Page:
I’ve been negligent in supporting some of my favourite apps on the App Store. In many cases, I reviewed the app a few years ago and then never refreshed my ratings. So, I’m making a new commitment to updating my reviews for apps by picking at least one each month to refresh.

First up is Fantastical. This one took a real hit when they switched to a subscription pricing model. I get the controversy with subscriptions in general. For me, Fantastical has earned a spot on my short list of apps that I support with an ongoing subscription.

And here’s my App Store review:

Fantastical is a great app and is definitely one of my top three most-used apps. Well worth the subscription price.

A few favourite features: - Integration of events and tasks into the calendar view
- Access to event attachments
- Automatic link detection for Teams and Zoom meetings

Optimizing urban mobility by shifting from prediction to adaptation is a good example of how complexity theory can help solve practical problems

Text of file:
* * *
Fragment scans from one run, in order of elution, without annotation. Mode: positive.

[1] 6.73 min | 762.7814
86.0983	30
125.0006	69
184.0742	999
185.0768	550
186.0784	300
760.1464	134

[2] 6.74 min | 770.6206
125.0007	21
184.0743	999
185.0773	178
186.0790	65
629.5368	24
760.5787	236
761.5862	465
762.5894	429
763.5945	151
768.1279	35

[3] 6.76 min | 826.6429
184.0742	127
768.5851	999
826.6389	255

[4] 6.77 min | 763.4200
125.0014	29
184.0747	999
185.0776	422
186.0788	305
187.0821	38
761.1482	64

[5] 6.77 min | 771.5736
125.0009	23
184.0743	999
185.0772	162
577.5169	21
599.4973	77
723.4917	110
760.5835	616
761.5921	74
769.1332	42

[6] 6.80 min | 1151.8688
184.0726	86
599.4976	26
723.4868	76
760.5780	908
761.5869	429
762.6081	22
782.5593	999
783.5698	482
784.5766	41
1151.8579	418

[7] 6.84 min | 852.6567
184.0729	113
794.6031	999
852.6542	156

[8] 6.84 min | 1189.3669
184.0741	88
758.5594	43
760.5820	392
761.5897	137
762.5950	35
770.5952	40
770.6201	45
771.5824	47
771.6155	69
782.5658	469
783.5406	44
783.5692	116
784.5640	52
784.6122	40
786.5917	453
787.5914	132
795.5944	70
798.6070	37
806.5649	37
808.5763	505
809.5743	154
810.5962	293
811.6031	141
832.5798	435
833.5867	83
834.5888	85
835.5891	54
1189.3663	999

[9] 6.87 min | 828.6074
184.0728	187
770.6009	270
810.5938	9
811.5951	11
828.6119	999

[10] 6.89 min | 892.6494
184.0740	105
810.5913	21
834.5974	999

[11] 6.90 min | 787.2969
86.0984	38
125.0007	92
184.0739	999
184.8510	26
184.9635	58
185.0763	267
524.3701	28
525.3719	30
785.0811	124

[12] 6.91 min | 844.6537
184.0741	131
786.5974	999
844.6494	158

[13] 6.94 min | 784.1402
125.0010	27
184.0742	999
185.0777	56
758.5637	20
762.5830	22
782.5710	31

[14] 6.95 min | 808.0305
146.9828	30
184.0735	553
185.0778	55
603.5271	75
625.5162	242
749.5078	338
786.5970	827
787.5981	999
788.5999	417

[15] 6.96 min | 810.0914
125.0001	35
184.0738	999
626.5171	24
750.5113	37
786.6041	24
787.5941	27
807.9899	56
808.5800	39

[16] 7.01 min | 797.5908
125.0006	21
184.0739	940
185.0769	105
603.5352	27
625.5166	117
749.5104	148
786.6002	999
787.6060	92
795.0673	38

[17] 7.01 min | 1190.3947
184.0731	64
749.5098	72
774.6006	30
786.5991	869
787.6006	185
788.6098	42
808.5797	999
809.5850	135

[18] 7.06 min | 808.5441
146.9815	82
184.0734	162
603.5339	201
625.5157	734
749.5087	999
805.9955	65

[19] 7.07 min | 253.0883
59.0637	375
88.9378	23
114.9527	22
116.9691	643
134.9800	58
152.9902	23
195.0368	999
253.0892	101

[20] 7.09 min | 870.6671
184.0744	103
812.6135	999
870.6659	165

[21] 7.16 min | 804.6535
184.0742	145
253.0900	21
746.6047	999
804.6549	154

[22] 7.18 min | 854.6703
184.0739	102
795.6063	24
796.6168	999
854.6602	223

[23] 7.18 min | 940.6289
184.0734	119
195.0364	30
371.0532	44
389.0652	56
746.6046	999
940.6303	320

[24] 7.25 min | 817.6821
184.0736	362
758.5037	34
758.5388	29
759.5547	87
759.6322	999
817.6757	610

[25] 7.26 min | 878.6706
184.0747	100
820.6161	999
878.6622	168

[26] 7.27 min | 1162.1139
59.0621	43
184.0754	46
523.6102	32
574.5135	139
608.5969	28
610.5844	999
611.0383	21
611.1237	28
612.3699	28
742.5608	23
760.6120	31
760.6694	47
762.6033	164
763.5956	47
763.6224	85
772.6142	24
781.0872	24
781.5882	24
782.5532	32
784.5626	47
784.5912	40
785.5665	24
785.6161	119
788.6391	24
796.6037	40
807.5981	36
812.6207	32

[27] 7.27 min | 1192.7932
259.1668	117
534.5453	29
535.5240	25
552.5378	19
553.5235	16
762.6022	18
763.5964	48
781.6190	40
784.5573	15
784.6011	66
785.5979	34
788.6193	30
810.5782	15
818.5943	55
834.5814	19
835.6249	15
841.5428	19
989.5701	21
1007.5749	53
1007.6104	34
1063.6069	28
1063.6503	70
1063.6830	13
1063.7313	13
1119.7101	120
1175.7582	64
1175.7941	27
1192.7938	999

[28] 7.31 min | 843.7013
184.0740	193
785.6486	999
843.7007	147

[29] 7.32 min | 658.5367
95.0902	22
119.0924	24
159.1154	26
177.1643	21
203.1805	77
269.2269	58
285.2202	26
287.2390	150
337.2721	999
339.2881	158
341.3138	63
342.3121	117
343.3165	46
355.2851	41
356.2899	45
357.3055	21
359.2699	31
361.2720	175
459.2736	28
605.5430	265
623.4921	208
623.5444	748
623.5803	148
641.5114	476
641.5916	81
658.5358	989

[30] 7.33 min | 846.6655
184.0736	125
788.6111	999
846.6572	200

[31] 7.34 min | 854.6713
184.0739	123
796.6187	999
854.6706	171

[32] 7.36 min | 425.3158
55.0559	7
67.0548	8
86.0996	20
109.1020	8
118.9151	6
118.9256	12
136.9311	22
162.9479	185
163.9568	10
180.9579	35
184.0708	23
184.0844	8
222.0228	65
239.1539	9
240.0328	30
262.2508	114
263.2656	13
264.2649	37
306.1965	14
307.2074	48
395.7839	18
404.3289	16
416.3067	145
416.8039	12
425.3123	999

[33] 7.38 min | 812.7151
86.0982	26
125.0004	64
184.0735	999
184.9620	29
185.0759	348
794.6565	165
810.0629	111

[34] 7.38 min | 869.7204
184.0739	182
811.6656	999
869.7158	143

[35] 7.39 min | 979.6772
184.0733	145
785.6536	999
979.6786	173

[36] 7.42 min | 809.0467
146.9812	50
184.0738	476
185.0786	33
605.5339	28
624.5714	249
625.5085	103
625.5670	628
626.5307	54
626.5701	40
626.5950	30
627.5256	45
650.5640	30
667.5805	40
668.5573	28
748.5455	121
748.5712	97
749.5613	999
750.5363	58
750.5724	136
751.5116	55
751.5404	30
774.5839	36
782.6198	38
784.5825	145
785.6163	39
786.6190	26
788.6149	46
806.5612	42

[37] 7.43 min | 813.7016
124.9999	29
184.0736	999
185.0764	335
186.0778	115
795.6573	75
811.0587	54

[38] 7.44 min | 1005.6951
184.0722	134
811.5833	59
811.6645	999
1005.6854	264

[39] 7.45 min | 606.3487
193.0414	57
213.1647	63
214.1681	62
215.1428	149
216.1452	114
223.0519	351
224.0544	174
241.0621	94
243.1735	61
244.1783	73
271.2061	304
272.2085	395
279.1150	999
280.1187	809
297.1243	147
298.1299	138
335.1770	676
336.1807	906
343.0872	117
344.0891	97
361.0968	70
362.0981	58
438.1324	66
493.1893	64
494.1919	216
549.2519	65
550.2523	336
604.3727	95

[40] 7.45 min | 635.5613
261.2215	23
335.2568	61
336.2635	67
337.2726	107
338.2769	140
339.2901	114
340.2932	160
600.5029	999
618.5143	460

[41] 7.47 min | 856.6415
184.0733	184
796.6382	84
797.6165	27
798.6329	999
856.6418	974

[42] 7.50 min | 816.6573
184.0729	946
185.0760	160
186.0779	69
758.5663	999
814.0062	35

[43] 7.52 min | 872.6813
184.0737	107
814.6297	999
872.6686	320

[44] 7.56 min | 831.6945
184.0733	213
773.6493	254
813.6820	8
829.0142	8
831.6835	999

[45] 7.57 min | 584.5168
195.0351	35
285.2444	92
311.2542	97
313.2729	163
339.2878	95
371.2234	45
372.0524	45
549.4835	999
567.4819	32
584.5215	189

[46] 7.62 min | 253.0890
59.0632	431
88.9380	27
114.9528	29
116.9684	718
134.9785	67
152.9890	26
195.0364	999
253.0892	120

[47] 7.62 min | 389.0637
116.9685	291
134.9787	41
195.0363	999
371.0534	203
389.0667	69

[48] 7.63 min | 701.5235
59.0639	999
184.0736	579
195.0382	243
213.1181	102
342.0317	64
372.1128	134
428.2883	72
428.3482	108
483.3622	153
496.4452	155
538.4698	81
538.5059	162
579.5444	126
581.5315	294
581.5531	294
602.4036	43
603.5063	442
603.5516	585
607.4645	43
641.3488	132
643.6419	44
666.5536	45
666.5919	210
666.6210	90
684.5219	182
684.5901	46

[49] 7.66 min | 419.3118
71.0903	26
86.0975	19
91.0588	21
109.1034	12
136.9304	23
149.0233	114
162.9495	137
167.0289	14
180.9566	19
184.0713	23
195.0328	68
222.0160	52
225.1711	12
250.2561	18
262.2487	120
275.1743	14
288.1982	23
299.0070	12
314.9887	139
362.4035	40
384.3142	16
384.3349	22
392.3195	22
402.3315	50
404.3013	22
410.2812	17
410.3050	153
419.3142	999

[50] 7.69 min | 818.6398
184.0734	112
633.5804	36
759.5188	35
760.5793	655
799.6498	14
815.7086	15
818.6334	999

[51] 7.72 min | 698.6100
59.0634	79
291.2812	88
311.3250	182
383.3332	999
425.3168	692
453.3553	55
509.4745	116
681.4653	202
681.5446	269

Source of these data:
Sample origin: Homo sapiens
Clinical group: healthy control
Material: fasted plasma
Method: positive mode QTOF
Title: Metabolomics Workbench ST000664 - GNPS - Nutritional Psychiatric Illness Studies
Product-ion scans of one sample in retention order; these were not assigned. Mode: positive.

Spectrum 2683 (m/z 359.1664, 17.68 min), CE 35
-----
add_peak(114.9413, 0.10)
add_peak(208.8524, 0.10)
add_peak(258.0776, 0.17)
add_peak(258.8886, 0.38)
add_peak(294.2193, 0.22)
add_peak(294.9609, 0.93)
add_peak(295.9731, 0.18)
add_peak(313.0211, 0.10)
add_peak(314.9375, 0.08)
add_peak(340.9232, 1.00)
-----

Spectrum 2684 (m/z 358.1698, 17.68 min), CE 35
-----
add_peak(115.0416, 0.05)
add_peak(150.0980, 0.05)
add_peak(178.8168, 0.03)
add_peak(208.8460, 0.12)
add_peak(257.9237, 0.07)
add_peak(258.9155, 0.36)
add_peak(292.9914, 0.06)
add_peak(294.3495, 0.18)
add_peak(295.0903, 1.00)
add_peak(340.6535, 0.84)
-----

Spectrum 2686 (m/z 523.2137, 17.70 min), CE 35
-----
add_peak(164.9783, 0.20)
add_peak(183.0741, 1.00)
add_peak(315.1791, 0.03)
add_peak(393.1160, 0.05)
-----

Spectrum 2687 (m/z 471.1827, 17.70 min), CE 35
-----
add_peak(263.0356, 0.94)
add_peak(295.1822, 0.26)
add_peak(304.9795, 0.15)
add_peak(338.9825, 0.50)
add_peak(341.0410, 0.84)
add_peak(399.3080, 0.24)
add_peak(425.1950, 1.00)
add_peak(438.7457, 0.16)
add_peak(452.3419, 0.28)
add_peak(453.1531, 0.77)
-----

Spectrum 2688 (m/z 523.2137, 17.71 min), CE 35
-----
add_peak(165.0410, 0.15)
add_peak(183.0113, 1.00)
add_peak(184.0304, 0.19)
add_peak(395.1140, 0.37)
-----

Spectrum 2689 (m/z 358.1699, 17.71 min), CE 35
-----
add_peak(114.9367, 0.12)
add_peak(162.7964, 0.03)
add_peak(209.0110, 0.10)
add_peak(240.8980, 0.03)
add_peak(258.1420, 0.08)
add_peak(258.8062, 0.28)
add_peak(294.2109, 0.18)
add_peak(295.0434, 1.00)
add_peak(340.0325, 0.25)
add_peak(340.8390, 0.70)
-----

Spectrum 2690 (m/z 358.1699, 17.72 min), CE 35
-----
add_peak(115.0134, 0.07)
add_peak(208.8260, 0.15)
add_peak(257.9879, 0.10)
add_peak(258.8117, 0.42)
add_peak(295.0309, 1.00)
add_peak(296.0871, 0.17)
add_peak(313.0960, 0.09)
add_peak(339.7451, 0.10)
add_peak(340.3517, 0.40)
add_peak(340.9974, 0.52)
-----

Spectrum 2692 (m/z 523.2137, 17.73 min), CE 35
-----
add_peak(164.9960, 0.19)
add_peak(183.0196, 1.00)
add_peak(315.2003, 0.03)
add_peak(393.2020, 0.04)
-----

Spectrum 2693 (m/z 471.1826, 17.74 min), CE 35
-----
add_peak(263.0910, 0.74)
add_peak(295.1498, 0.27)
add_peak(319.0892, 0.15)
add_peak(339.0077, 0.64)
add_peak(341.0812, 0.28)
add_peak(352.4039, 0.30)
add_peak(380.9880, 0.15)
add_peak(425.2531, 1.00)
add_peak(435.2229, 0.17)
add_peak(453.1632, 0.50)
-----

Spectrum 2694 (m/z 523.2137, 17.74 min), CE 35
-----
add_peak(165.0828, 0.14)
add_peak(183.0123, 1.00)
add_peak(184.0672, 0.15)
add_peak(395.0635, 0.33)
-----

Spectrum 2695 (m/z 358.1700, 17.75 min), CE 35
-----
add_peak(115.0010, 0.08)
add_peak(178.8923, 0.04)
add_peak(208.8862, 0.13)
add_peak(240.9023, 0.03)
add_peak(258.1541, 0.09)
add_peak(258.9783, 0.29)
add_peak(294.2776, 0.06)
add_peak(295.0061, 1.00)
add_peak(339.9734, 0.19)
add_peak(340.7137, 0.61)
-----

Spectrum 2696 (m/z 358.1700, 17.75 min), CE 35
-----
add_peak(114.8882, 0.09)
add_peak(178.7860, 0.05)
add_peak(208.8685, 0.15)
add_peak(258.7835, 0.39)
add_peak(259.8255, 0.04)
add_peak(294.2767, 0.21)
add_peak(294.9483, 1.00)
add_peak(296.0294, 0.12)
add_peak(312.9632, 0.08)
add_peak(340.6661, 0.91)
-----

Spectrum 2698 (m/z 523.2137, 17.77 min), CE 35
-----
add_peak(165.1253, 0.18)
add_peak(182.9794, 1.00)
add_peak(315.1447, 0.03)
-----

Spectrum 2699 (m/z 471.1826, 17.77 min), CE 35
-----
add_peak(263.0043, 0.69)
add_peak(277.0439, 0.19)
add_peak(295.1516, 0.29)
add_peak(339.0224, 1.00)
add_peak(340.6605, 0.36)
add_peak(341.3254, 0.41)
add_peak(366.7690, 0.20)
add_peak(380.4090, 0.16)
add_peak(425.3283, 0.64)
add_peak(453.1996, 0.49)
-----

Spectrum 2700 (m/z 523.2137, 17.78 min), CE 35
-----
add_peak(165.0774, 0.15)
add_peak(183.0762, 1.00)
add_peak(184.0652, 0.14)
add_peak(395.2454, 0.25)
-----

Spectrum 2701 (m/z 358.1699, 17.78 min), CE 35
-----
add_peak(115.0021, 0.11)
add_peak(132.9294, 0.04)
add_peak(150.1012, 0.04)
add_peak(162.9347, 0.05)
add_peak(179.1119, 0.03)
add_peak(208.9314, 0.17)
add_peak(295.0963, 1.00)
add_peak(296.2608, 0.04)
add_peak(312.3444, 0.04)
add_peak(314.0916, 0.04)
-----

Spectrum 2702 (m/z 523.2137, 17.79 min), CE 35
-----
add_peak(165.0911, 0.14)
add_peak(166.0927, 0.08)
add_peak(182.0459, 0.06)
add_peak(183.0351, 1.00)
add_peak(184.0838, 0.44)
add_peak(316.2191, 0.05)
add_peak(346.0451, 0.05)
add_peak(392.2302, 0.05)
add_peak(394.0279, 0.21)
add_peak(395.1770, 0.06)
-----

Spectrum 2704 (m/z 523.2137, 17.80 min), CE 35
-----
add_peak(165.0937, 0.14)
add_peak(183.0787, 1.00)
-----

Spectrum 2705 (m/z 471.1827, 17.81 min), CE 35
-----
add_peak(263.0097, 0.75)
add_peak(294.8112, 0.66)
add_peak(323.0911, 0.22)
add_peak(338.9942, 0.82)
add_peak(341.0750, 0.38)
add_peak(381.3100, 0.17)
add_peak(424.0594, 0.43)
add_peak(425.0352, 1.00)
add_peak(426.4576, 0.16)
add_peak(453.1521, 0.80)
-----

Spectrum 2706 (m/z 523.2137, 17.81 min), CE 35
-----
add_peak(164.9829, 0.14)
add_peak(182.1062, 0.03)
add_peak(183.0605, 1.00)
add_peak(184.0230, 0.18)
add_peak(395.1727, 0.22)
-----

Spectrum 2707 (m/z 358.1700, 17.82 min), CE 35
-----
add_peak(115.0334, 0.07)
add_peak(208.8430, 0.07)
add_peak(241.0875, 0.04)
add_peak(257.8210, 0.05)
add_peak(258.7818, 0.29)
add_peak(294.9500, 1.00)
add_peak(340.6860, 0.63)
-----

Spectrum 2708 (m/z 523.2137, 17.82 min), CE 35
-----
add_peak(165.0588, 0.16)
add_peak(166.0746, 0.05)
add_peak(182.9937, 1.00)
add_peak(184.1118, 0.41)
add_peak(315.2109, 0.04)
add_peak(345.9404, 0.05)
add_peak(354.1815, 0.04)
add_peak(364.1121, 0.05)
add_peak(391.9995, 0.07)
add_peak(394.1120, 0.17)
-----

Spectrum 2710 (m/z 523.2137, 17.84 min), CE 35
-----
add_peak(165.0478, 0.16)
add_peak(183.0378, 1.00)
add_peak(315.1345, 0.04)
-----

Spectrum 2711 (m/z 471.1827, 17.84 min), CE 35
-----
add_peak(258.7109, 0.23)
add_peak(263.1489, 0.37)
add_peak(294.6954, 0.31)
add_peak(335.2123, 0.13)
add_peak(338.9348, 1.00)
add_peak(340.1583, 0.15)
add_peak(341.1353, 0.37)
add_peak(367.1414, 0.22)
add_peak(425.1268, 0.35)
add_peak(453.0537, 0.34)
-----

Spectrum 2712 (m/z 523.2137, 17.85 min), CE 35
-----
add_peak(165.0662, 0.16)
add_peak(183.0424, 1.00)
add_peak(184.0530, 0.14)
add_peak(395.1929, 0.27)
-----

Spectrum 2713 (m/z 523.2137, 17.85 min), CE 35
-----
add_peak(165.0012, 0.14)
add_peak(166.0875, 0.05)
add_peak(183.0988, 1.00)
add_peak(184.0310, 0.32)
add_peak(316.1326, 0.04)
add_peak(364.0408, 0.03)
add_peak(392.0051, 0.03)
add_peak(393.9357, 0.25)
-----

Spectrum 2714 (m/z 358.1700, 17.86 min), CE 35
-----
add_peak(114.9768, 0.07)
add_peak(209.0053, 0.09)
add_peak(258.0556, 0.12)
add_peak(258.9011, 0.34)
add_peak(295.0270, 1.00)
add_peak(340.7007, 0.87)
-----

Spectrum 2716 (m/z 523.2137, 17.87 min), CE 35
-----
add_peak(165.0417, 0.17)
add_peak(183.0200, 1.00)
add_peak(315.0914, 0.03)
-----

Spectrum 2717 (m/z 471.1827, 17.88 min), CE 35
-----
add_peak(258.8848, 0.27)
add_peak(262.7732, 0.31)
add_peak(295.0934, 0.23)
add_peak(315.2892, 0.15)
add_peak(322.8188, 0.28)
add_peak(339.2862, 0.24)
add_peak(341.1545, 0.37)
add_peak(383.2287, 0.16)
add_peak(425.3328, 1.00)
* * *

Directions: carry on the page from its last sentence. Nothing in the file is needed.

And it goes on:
My current theme song: Everyday is exactly the same. Just the chorus though, some of the verses are pretty bleak!

We enjoyed playing Letter Jam. A nice mix of strategy, cooperation, and language

We really enjoyed our time at Bass Lake Provincial Park. Fresh air, campfire pizza, and a hike along the lake were a great escape 🏕

The widgets in the new Fantastical 3.2 are great. Having my calendar events and scheduled tasks in the same widget is really helpful

The toddler discovered Lucy’s tail. He’s amused, she is not 😀

Trying out a new iPhone Home Screen 📱

With the release of iOS 7, I’m reconsidering my earlier approach to the Home Screen. So far I’m trying out a fully automated first screen that uses the Smart Stack, Siri Suggestions, and Shortcut widgets. These are all automatically populated, based on anticipated use and have been quite prescient.

My second screen is all widgets with views from apps that I want to have always available. Although the dynamic content on the first screen has been really good, I do want some certainty about accessing specific content. This second screen replaces how I was using the Today View. I’m not really sure what to do with that feature anymore.